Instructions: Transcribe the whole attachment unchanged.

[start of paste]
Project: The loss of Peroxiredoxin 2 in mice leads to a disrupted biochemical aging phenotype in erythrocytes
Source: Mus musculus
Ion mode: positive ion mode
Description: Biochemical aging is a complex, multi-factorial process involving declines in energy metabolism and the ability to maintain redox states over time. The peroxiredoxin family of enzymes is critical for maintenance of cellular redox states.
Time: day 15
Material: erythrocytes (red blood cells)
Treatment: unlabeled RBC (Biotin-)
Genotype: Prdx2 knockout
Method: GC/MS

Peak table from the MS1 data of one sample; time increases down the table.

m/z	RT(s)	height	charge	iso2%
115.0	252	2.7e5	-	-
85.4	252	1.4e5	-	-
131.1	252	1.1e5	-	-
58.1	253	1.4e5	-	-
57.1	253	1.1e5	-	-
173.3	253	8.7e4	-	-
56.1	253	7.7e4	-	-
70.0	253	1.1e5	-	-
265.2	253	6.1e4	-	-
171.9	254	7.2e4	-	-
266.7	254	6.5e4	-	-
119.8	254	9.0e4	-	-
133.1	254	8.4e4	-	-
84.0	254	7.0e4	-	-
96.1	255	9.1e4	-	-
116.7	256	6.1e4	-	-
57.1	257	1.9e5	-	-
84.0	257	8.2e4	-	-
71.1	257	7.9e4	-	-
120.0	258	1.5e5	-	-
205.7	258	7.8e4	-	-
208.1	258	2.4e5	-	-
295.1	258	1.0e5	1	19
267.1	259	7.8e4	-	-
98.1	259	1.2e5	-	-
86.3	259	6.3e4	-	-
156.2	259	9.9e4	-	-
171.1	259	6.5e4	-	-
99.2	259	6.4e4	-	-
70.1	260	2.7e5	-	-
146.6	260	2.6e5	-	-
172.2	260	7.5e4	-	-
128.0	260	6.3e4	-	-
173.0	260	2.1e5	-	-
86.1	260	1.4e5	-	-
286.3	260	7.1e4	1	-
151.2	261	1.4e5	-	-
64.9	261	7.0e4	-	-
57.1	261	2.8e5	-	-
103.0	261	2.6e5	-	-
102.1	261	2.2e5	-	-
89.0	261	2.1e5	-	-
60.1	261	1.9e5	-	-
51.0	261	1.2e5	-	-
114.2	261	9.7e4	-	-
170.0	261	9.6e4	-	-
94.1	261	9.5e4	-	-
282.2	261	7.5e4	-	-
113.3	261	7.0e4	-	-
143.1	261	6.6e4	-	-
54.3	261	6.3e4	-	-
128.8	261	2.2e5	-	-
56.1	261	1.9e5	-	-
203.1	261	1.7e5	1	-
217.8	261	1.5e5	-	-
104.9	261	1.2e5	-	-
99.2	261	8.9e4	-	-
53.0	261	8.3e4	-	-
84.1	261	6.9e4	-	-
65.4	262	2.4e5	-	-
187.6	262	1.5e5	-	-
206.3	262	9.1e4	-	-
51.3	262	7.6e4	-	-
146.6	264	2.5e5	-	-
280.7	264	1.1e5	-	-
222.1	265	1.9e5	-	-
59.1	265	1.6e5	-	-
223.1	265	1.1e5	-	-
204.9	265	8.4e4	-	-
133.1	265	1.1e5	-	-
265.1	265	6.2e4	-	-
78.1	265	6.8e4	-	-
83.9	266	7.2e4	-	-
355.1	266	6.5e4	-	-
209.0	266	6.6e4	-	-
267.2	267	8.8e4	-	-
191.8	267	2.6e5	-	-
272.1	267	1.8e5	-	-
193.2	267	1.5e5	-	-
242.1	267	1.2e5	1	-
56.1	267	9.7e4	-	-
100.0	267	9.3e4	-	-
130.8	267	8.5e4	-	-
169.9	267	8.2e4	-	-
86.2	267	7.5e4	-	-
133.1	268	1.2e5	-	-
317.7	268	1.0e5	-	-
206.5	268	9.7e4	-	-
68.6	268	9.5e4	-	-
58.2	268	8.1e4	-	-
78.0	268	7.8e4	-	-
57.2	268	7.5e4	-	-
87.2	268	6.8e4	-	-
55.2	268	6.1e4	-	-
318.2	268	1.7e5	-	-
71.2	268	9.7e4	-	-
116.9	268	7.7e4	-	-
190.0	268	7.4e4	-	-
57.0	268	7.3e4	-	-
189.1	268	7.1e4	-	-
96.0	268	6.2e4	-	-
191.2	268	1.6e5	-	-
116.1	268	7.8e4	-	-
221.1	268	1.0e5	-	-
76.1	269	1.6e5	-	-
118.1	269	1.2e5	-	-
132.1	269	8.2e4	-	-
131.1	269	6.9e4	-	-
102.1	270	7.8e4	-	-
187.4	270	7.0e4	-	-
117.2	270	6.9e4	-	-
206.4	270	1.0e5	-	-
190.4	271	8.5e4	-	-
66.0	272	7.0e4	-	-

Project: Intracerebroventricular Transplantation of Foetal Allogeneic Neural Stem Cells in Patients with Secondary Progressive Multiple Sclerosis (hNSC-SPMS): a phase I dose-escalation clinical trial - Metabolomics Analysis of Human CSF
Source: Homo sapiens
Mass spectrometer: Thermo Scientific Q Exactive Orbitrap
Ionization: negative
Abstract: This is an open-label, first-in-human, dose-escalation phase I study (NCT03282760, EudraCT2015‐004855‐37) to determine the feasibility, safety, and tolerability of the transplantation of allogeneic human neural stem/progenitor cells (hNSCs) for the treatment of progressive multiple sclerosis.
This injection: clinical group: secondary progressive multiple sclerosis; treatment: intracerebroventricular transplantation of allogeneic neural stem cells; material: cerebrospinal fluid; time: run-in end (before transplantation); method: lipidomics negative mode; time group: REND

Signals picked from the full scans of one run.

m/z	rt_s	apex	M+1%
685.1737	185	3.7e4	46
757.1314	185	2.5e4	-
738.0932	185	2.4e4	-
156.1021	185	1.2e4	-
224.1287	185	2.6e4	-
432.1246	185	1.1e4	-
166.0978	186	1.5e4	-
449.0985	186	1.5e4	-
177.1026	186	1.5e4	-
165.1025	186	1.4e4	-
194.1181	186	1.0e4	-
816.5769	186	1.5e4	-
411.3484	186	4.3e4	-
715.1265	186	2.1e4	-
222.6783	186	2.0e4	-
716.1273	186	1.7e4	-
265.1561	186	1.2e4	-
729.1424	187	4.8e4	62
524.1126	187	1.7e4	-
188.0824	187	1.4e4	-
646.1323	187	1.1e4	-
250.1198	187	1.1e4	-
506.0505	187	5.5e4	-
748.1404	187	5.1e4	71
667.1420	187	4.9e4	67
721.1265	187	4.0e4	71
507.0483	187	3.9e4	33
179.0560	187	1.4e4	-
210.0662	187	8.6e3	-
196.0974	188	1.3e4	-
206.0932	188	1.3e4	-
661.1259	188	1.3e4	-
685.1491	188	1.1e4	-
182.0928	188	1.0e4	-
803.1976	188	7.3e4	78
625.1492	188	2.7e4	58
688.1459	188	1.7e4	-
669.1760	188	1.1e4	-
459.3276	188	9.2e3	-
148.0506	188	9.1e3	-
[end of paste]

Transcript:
Project: The loss of Peroxiredoxin 2 in mice leads to a disrupted biochemical aging phenotype in erythrocytes
Source: Mus musculus
Ion mode: positive ion mode
Description: Biochemical aging is a complex, multi-factorial process involving declines in energy metabolism and the ability to maintain redox states over time. The peroxiredoxin family of enzymes is critical for maintenance of cellular redox states.
Time: day 15
Material: erythrocytes (red blood cells)
Treatment: unlabeled RBC (Biotin-)
Genotype: Prdx2 knockout
Method: GC/MS

Peak table from the MS1 data of one sample; time increases down the table.

m/z	RT(s)	height	charge	iso2%
115.0	252	2.7e5	-	-
85.4	252	1.4e5	-	-
131.1	252	1.1e5	-	-
58.1	253	1.4e5	-	-
57.1	253	1.1e5	-	-
173.3	253	8.7e4	-	-
56.1	253	7.7e4	-	-
70.0	253	1.1e5	-	-
265.2	253	6.1e4	-	-
171.9	254	7.2e4	-	-
266.7	254	6.5e4	-	-
119.8	254	9.0e4	-	-
133.1	254	8.4e4	-	-
84.0	254	7.0e4	-	-
96.1	255	9.1e4	-	-
116.7	256	6.1e4	-	-
57.1	257	1.9e5	-	-
84.0	257	8.2e4	-	-
71.1	257	7.9e4	-	-
120.0	258	1.5e5	-	-
205.7	258	7.8e4	-	-
208.1	258	2.4e5	-	-
295.1	258	1.0e5	1	19
267.1	259	7.8e4	-	-
98.1	259	1.2e5	-	-
86.3	259	6.3e4	-	-
156.2	259	9.9e4	-	-
171.1	259	6.5e4	-	-
99.2	259	6.4e4	-	-
70.1	260	2.7e5	-	-
146.6	260	2.6e5	-	-
172.2	260	7.5e4	-	-
128.0	260	6.3e4	-	-
173.0	260	2.1e5	-	-
86.1	260	1.4e5	-	-
286.3	260	7.1e4	1	-
151.2	261	1.4e5	-	-
64.9	261	7.0e4	-	-
57.1	261	2.8e5	-	-
103.0	261	2.6e5	-	-
102.1	261	2.2e5	-	-
89.0	261	2.1e5	-	-
60.1	261	1.9e5	-	-
51.0	261	1.2e5	-	-
114.2	261	9.7e4	-	-
170.0	261	9.6e4	-	-
94.1	261	9.5e4	-	-
282.2	261	7.5e4	-	-
113.3	261	7.0e4	-	-
143.1	261	6.6e4	-	-
54.3	261	6.3e4	-	-
128.8	261	2.2e5	-	-
56.1	261	1.9e5	-	-
203.1	261	1.7e5	1	-
217.8	261	1.5e5	-	-
104.9	261	1.2e5	-	-
99.2	261	8.9e4	-	-
53.0	261	8.3e4	-	-
84.1	261	6.9e4	-	-
65.4	262	2.4e5	-	-
187.6	262	1.5e5	-	-
206.3	262	9.1e4	-	-
51.3	262	7.6e4	-	-
146.6	264	2.5e5	-	-
280.7	264	1.1e5	-	-
222.1	265	1.9e5	-	-
59.1	265	1.6e5	-	-
223.1	265	1.1e5	-	-
204.9	265	8.4e4	-	-
133.1	265	1.1e5	-	-
265.1	265	6.2e4	-	-
78.1	265	6.8e4	-	-
83.9	266	7.2e4	-	-
355.1	266	6.5e4	-	-
209.0	266	6.6e4	-	-
267.2	267	8.8e4	-	-
191.8	267	2.6e5	-	-
272.1	267	1.8e5	-	-
193.2	267	1.5e5	-	-
242.1	267	1.2e5	1	-
56.1	267	9.7e4	-	-
100.0	267	9.3e4	-	-
130.8	267	8.5e4	-	-
169.9	267	8.2e4	-	-
86.2	267	7.5e4	-	-
133.1	268	1.2e5	-	-
317.7	268	1.0e5	-	-
206.5	268	9.7e4	-	-
68.6	268	9.5e4	-	-
58.2	268	8.1e4	-	-
78.0	268	7.8e4	-	-
57.2	268	7.5e4	-	-
87.2	268	6.8e4	-	-
55.2	268	6.1e4	-	-
318.2	268	1.7e5	-	-
71.2	268	9.7e4	-	-
116.9	268	7.7e4	-	-
190.0	268	7.4e4	-	-
57.0	268	7.3e4	-	-
189.1	268	7.1e4	-	-
96.0	268	6.2e4	-	-
191.2	268	1.6e5	-	-
116.1	268	7.8e4	-	-
221.1	268	1.0e5	-	-
76.1	269	1.6e5	-	-
118.1	269	1.2e5	-	-
132.1	269	8.2e4	-	-
131.1	269	6.9e4	-	-
102.1	270	7.8e4	-	-
187.4	270	7.0e4	-	-
117.2	270	6.9e4	-	-
206.4	270	1.0e5	-	-
190.4	271	8.5e4	-	-
66.0	272	7.0e4	-	-

Project: Intracerebroventricular Transplantation of Foetal Allogeneic Neural Stem Cells in Patients with Secondary Progressive Multiple Sclerosis (hNSC-SPMS): a phase I dose-escalation clinical trial - Metabolomics Analysis of Human CSF
Source: Homo sapiens
Mass spectrometer: Thermo Scientific Q Exactive Orbitrap
Ionization: negative
Abstract: This is an open-label, first-in-human, dose-escalation phase I study (NCT03282760, EudraCT2015‐004855‐37) to determine the feasibility, safety, and tolerability of the transplantation of allogeneic human neural stem/progenitor cells (hNSCs) for the treatment of progressive multiple sclerosis.
This injection: clinical group: secondary progressive multiple sclerosis; treatment: intracerebroventricular transplantation of allogeneic neural stem cells; material: cerebrospinal fluid; time: run-in end (before transplantation); method: lipidomics negative mode; time group: REND

Signals picked from the full scans of one run.

m/z	rt_s	apex	M+1%
685.1737	185	3.7e4	46
757.1314	185	2.5e4	-
738.0932	185	2.4e4	-
156.1021	185	1.2e4	-
224.1287	185	2.6e4	-
432.1246	185	1.1e4	-
166.0978	186	1.5e4	-
449.0985	186	1.5e4	-
177.1026	186	1.5e4	-
165.1025	186	1.4e4	-
194.1181	186	1.0e4	-
816.5769	186	1.5e4	-
411.3484	186	4.3e4	-
715.1265	186	2.1e4	-
222.6783	186	2.0e4	-
716.1273	186	1.7e4	-
265.1561	186	1.2e4	-
729.1424	187	4.8e4	62
524.1126	187	1.7e4	-
188.0824	187	1.4e4	-
646.1323	187	1.1e4	-
250.1198	187	1.1e4	-
506.0505	187	5.5e4	-
748.1404	187	5.1e4	71
667.1420	187	4.9e4	67
721.1265	187	4.0e4	71
507.0483	187	3.9e4	33
179.0560	187	1.4e4	-
210.0662	187	8.6e3	-
196.0974	188	1.3e4	-
206.0932	188	1.3e4	-
661.1259	188	1.3e4	-
685.1491	188	1.1e4	-
182.0928	188	1.0e4	-
803.1976	188	7.3e4	78
625.1492	188	2.7e4	58
688.1459	188	1.7e4	-
669.1760	188	1.1e4	-
459.3276	188	9.2e3	-
148.0506	188	9.1e3	-